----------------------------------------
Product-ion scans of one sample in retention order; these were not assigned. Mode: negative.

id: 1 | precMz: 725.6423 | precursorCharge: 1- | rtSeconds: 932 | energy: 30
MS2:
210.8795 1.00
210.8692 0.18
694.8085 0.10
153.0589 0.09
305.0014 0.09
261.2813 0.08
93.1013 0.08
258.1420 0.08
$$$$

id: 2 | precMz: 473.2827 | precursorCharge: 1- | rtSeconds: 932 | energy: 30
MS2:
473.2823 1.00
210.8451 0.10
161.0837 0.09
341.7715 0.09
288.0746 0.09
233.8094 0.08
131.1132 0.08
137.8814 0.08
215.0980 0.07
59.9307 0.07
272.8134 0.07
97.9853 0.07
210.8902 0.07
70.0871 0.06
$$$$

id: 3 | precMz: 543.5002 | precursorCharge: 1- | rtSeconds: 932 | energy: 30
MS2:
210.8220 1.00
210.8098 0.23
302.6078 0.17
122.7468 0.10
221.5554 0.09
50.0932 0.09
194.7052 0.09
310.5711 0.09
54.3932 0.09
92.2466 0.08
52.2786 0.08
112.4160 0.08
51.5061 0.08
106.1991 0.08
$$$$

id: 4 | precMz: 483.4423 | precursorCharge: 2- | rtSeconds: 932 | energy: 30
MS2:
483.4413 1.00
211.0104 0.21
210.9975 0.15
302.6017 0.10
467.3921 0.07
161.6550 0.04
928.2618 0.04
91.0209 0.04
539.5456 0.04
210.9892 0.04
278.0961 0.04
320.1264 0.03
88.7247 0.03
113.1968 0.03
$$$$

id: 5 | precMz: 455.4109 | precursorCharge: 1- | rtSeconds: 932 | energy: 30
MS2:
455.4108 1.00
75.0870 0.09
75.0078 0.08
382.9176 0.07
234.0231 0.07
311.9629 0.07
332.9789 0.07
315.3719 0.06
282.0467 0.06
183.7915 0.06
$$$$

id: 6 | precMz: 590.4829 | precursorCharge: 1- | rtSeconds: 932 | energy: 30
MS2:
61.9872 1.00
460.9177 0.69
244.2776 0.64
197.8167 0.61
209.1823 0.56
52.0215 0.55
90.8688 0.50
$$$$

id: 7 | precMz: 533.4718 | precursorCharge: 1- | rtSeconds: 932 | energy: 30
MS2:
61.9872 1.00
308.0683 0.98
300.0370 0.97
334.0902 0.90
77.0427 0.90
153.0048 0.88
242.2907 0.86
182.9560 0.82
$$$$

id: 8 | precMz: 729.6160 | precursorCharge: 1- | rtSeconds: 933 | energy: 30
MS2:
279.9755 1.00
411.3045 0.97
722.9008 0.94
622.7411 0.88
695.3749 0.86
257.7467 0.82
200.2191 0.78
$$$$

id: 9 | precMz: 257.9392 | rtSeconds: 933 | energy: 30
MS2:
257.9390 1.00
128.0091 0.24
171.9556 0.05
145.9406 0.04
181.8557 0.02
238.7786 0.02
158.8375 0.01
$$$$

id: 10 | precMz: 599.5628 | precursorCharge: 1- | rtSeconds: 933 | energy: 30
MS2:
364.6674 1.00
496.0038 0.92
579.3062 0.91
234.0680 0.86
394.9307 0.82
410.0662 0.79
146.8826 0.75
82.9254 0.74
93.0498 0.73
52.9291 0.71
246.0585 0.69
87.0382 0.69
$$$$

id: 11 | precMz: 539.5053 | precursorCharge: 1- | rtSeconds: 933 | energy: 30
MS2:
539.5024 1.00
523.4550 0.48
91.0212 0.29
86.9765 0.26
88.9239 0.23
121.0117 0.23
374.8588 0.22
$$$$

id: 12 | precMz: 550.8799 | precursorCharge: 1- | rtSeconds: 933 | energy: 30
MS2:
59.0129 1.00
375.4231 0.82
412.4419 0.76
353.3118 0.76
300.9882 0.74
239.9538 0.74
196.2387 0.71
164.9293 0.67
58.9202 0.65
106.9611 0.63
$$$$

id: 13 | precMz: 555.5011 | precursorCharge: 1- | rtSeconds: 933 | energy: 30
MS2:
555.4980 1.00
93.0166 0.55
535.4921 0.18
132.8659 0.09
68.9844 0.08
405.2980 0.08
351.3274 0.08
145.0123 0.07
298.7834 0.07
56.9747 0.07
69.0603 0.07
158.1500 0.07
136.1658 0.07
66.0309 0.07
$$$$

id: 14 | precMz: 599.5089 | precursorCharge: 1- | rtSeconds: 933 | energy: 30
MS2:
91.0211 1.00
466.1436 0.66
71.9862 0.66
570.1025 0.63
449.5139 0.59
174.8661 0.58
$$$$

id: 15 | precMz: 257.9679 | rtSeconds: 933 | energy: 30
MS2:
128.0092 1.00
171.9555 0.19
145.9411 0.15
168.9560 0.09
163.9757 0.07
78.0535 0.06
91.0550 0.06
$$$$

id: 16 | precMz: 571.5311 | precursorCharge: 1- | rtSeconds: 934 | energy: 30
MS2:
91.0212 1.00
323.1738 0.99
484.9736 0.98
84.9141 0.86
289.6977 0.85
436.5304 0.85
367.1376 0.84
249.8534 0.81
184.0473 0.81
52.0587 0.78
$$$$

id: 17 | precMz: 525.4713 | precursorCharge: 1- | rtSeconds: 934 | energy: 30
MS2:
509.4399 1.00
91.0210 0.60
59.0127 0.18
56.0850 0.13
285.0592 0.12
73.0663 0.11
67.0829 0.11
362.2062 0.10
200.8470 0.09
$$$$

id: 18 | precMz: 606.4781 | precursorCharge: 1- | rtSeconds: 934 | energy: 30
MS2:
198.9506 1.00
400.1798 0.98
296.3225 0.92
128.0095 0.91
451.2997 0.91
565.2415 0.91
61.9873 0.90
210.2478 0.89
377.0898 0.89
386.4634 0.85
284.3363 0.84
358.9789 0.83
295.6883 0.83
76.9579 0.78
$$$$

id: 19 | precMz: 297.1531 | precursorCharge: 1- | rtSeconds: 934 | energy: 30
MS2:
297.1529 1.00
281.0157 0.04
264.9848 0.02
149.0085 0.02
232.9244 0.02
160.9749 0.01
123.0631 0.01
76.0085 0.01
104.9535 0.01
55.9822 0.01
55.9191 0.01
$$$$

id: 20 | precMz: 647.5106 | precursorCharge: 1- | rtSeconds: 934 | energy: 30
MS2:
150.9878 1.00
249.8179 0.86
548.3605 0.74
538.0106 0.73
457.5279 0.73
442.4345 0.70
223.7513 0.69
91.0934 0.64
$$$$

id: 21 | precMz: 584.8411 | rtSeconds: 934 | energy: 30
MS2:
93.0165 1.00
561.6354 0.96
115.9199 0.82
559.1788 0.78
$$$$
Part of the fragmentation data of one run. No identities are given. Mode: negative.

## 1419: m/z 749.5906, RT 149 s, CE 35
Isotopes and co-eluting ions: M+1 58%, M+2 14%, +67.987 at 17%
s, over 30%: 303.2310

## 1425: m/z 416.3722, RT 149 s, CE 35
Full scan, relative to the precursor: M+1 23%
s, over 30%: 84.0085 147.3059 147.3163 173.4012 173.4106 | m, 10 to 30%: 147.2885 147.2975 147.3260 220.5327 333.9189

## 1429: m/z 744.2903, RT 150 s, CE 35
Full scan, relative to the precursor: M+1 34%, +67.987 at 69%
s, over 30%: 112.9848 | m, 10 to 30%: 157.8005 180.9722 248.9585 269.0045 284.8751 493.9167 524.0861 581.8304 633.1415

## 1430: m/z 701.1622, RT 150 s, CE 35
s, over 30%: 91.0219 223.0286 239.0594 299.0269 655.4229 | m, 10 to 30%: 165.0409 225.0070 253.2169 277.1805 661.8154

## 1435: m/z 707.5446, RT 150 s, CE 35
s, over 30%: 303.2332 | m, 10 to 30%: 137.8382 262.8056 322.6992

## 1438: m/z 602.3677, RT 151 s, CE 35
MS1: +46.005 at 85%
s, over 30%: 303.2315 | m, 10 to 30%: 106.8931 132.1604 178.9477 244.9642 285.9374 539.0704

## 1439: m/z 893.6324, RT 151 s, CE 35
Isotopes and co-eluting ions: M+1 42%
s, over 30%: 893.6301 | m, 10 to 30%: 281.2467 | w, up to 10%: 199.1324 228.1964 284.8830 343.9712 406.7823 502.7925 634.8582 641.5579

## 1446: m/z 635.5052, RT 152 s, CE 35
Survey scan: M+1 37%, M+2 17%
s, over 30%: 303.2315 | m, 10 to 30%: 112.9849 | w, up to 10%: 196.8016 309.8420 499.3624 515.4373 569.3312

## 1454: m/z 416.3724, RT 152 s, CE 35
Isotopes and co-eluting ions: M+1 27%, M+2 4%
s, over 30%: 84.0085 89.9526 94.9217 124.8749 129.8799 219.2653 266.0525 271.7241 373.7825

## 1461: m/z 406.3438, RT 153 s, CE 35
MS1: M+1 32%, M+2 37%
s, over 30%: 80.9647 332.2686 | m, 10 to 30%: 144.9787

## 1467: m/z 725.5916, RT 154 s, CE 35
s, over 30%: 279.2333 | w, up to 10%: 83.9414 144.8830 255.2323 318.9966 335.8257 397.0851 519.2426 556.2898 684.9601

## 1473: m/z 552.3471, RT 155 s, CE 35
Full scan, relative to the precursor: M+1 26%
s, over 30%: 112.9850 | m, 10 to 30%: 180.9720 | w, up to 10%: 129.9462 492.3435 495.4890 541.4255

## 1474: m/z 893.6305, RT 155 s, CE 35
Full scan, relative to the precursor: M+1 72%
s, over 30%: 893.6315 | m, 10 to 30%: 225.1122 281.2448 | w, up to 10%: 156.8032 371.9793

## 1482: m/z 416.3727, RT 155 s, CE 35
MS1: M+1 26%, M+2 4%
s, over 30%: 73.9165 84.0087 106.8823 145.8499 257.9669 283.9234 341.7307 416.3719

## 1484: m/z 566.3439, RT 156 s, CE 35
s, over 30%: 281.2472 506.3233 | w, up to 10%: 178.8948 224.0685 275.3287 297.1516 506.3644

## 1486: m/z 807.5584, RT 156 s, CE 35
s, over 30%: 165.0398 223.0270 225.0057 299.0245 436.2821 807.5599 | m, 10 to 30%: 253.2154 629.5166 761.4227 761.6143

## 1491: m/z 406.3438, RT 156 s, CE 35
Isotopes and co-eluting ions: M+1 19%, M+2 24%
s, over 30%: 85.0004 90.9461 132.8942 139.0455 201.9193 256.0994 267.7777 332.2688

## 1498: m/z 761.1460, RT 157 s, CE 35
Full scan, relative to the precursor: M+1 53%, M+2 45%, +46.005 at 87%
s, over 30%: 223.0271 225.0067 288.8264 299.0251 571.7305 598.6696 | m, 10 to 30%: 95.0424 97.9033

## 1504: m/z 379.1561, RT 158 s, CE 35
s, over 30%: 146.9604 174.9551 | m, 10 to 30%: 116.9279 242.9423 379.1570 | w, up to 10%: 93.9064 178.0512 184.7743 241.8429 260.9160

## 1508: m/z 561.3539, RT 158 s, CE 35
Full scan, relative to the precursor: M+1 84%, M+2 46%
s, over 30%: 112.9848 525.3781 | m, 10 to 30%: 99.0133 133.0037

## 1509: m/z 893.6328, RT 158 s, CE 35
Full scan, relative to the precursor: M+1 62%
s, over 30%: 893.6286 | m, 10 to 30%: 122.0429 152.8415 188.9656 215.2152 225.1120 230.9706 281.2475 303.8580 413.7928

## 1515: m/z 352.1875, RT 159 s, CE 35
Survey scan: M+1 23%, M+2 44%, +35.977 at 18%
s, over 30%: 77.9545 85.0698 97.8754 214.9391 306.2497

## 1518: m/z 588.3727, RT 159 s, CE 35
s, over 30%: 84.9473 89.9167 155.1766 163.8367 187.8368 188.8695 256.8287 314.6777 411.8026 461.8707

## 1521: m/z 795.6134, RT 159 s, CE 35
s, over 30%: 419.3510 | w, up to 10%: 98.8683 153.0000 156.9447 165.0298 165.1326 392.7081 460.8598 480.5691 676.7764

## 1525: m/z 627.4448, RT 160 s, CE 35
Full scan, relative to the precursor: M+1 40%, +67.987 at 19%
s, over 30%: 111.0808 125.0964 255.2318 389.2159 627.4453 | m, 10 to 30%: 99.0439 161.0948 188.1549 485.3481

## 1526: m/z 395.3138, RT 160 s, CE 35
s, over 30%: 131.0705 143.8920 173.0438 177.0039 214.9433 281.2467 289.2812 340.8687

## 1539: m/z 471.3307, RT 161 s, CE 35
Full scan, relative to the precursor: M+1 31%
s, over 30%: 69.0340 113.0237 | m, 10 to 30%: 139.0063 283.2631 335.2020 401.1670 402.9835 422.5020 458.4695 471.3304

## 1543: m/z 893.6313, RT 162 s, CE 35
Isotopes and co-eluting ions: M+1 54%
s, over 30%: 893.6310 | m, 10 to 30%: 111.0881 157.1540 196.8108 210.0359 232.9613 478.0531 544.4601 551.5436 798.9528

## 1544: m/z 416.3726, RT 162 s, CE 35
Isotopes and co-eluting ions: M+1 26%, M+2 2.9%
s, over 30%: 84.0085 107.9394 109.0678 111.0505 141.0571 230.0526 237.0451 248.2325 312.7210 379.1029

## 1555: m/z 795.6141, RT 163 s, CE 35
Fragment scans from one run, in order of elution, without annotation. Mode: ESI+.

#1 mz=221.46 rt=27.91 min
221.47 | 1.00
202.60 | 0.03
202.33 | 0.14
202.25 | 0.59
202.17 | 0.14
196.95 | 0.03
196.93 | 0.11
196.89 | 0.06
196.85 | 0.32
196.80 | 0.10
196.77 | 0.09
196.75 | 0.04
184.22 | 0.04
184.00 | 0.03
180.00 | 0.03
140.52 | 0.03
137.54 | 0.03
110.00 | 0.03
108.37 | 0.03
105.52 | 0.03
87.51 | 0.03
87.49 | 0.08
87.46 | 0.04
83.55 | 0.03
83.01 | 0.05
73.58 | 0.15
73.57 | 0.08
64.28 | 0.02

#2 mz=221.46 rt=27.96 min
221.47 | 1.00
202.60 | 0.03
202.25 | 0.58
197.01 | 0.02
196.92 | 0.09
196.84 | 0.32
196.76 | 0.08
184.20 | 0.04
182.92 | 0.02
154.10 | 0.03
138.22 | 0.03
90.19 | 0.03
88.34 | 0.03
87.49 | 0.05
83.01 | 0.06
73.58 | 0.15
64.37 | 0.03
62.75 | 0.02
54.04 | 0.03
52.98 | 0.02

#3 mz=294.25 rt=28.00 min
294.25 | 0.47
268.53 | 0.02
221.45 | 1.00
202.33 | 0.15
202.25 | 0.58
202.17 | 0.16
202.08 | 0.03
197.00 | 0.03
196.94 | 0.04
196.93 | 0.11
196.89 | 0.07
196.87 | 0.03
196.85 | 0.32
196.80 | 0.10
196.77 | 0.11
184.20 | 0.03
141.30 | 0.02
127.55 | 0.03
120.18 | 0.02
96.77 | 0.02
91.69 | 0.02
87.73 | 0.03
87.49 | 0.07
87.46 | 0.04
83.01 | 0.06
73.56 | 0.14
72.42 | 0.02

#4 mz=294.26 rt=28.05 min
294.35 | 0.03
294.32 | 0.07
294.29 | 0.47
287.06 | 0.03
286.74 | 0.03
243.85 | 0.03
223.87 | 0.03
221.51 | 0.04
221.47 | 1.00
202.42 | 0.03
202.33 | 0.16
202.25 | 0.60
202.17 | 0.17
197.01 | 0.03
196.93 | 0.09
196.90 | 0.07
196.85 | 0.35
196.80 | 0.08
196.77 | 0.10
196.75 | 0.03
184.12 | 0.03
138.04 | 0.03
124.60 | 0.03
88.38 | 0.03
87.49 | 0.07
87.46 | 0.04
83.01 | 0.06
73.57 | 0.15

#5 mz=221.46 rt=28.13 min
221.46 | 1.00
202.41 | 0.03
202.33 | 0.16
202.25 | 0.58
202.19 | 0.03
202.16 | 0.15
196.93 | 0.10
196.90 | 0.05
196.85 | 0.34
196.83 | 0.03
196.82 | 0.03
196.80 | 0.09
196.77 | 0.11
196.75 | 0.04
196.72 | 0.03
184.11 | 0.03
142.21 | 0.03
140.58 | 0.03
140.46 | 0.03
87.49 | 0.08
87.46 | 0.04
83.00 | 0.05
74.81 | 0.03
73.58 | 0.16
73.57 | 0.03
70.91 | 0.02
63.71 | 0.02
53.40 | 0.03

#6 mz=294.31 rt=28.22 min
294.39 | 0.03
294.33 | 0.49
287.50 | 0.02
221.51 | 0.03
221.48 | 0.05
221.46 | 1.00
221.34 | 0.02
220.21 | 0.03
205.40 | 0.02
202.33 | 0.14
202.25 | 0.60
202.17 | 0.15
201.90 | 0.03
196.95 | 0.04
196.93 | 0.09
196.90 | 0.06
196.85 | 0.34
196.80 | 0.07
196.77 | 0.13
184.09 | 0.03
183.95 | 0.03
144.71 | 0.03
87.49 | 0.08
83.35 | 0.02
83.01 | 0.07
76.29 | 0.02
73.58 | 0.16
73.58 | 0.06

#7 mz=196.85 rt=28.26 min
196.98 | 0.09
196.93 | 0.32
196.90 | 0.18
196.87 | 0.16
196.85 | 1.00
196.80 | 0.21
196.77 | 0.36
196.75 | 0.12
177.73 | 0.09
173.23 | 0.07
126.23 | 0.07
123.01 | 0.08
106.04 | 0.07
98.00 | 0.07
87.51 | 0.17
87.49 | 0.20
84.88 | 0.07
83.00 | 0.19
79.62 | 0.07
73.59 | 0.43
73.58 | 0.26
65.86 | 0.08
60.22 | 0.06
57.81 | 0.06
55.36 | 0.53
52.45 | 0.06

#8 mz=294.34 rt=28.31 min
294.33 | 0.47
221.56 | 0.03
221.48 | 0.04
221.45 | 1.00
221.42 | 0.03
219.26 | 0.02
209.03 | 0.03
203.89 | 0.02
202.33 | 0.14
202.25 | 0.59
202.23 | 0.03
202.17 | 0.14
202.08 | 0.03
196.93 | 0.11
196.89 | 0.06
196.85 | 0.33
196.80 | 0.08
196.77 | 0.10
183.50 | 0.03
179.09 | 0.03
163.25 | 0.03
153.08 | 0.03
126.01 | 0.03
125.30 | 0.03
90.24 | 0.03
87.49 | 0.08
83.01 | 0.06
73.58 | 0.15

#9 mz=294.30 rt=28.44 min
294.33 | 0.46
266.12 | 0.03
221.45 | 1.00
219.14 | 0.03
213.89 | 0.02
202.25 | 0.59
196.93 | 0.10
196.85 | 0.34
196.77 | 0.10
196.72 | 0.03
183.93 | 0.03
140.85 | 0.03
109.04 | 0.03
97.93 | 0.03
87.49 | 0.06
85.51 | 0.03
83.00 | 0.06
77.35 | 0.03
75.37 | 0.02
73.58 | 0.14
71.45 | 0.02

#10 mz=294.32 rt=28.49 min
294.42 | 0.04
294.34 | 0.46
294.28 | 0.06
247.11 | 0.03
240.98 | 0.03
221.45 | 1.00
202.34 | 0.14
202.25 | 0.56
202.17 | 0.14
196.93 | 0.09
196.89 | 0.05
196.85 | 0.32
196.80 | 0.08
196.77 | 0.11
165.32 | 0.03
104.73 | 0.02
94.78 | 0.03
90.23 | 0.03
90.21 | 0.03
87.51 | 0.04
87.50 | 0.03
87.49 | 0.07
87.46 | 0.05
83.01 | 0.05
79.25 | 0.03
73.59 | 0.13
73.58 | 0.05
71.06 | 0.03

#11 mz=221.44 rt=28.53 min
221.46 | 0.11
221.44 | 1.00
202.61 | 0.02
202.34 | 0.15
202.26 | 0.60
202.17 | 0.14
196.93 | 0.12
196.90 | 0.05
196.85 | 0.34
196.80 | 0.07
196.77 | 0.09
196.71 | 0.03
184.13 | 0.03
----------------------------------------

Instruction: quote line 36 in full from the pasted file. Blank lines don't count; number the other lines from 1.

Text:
221.5554 0.09